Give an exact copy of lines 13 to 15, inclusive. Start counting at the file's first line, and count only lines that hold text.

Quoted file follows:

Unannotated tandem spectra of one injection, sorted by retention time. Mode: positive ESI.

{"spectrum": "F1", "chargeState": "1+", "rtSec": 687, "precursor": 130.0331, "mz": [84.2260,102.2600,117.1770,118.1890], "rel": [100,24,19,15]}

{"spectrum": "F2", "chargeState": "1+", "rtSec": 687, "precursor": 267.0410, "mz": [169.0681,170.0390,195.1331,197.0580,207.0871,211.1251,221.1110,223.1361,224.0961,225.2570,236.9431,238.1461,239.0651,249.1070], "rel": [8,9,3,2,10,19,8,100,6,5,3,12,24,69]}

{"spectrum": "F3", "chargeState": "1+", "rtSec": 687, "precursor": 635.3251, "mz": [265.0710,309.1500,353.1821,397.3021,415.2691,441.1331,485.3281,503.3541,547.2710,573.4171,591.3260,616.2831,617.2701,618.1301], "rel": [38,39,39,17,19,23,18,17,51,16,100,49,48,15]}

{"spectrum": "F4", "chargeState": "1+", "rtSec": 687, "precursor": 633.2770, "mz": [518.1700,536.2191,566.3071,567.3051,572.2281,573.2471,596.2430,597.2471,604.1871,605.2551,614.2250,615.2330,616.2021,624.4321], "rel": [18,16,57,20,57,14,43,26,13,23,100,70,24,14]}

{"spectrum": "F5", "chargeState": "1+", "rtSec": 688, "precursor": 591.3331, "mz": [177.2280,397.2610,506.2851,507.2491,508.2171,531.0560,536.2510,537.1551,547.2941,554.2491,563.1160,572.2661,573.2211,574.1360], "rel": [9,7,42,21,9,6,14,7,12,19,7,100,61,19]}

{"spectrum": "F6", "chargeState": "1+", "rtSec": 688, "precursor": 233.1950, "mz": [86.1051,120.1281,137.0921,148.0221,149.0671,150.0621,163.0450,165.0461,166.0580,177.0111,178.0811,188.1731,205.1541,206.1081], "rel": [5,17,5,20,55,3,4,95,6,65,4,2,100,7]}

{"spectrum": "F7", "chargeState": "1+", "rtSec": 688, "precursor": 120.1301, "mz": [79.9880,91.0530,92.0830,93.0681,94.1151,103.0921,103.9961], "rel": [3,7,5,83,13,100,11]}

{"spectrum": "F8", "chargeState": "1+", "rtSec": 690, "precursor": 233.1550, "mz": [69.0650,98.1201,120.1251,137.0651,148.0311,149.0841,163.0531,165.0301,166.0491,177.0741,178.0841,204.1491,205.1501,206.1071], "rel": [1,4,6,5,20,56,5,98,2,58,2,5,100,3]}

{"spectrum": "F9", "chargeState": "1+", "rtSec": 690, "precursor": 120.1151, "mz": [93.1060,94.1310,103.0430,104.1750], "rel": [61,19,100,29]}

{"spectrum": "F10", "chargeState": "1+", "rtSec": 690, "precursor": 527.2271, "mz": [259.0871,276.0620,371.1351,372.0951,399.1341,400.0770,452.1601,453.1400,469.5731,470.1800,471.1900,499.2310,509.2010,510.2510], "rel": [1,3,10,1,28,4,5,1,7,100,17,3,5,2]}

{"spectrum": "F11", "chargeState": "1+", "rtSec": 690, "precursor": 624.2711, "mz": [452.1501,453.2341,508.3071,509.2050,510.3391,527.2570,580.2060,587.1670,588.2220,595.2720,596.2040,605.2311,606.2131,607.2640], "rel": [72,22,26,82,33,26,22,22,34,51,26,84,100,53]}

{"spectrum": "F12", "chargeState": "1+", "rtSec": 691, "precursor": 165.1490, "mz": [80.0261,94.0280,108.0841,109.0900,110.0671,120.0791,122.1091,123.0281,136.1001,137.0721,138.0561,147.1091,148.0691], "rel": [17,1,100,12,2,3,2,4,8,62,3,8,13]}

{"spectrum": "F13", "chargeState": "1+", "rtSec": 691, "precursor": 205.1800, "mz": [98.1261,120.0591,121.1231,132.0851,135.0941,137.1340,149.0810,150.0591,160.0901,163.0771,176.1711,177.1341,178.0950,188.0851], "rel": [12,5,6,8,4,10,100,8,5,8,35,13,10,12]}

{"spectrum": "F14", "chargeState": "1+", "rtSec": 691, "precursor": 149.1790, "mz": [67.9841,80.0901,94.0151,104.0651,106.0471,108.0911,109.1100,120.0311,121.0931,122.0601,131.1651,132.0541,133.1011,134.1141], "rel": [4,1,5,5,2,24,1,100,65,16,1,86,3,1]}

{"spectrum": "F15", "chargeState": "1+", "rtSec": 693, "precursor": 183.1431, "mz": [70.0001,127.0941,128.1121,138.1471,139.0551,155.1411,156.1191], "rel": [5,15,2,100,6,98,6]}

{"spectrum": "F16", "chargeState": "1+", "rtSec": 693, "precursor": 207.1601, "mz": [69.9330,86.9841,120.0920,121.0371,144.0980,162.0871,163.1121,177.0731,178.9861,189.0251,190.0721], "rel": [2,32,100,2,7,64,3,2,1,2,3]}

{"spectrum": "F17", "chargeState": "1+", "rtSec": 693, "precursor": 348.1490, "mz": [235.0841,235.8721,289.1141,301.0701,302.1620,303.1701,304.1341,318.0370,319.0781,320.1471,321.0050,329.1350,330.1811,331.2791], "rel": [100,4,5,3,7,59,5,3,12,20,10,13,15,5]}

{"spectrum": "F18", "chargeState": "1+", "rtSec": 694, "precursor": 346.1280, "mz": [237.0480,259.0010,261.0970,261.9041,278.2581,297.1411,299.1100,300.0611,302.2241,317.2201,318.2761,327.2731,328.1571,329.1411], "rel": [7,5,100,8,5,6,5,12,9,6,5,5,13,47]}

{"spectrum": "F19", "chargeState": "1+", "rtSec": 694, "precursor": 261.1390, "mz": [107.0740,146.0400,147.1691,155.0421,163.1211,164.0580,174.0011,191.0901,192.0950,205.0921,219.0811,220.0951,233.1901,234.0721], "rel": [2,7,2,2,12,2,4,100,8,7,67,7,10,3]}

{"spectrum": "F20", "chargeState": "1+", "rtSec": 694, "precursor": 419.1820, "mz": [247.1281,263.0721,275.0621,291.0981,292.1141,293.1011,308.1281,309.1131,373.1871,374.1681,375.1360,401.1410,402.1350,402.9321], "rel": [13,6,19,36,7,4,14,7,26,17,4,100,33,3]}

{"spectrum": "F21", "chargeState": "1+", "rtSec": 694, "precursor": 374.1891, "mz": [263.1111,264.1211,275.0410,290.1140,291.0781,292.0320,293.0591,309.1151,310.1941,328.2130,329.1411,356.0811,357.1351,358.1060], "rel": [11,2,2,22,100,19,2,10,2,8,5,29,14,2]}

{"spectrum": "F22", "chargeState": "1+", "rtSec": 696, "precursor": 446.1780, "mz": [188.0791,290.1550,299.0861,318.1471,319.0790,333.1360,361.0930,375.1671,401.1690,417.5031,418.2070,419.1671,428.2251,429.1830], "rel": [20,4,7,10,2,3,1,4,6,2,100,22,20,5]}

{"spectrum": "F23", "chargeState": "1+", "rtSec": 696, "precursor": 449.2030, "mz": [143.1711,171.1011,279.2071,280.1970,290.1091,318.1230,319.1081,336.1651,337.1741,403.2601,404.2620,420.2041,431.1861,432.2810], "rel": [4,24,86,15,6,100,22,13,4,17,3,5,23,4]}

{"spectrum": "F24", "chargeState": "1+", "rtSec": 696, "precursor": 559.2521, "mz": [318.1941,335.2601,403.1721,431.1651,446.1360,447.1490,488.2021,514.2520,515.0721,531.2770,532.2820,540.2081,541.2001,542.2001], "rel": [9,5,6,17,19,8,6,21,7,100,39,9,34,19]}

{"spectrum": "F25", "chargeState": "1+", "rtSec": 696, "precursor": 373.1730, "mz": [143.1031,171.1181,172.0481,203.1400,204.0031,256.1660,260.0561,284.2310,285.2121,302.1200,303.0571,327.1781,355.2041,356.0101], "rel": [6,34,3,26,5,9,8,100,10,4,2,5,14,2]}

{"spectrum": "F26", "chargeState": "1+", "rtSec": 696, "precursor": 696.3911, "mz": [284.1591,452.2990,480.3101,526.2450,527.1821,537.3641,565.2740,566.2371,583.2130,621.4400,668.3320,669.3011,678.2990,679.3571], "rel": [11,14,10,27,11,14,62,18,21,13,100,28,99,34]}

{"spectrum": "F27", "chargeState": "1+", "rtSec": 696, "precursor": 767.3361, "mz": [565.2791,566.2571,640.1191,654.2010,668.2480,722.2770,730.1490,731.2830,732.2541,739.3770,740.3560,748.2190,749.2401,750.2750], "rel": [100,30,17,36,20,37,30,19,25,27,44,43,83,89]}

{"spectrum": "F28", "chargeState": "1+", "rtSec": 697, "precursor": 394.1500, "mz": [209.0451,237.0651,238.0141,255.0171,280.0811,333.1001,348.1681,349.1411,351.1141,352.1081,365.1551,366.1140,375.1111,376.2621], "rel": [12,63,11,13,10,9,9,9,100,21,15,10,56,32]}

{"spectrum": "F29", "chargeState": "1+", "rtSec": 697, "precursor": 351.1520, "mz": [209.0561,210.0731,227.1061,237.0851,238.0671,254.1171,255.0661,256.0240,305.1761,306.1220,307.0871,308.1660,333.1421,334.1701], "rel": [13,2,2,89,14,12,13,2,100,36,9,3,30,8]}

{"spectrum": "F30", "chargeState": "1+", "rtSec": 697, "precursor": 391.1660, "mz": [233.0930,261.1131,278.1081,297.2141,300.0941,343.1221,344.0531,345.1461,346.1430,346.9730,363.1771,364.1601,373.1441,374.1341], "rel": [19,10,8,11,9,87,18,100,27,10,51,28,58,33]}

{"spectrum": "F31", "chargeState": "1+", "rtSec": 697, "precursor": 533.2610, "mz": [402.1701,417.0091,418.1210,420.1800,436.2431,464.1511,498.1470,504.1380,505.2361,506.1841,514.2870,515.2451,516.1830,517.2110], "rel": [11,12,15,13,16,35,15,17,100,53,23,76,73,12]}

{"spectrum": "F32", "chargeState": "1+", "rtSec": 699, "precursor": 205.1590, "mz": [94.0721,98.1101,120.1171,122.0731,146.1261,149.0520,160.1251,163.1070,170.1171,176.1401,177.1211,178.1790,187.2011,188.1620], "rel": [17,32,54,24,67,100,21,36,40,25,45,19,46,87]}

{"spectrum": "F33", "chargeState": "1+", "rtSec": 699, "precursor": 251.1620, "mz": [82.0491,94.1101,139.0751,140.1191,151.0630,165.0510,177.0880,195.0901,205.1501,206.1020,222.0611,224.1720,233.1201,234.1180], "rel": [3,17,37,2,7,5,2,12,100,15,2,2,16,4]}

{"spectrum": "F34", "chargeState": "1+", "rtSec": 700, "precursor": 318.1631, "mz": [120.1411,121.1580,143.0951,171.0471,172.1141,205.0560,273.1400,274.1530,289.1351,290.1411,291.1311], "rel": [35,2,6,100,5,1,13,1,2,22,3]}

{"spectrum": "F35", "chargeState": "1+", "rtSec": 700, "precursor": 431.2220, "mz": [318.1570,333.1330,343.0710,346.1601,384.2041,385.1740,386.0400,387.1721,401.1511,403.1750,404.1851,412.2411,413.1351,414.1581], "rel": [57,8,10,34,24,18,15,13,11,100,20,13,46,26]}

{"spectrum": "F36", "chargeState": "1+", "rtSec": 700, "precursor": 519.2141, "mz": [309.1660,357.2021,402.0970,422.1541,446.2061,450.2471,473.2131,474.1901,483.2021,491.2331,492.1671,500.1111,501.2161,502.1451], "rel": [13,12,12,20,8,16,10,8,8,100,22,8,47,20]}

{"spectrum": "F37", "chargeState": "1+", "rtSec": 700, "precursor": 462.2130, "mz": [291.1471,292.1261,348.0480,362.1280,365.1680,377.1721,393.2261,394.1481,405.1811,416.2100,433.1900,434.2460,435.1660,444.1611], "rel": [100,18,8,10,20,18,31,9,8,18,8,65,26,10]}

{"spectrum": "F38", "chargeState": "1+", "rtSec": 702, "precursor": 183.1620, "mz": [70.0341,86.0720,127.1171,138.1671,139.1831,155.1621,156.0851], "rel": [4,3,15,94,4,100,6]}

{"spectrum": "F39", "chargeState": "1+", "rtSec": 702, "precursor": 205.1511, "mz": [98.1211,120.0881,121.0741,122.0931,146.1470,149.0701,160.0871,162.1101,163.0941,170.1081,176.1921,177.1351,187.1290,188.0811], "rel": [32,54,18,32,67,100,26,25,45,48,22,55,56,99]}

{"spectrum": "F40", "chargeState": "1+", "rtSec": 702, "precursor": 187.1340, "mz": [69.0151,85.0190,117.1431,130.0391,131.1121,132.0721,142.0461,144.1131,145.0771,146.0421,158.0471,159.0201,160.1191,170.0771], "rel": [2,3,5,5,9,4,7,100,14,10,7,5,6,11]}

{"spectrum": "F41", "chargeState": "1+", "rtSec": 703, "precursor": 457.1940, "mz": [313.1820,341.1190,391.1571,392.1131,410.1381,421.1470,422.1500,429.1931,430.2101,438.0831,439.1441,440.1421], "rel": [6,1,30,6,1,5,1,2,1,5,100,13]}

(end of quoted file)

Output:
{"spectrum": "F12", "chargeState": "1+", "rtSec": 691, "precursor": 165.1490, "mz": [80.0261,94.0280,108.0841,109.0900,110.0671,120.0791,122.1091,123.0281,136.1001,137.0721,138.0561,147.1091,148.0691], "rel": [17,1,100,12,2,3,2,4,8,62,3,8,13]}

{"spectrum": "F13", "chargeState": "1+", "rtSec": 691, "precursor": 205.1800, "mz": [98.1261,120.0591,121.1231,132.0851,135.0941,137.1340,149.0810,150.0591,160.0901,163.0771,176.1711,177.1341,178.0950,188.0851], "rel": [12,5,6,8,4,10,100,8,5,8,35,13,10,12]}

{"spectrum": "F14", "chargeState": "1+", "rtSec": 691, "precursor": 149.1790, "mz": [67.9841,80.0901,94.0151,104.0651,106.0471,108.0911,109.1100,120.0311,121.0931,122.0601,131.1651,132.0541,133.1011,134.1141], "rel": [4,1,5,5,2,24,1,100,65,16,1,86,3,1]}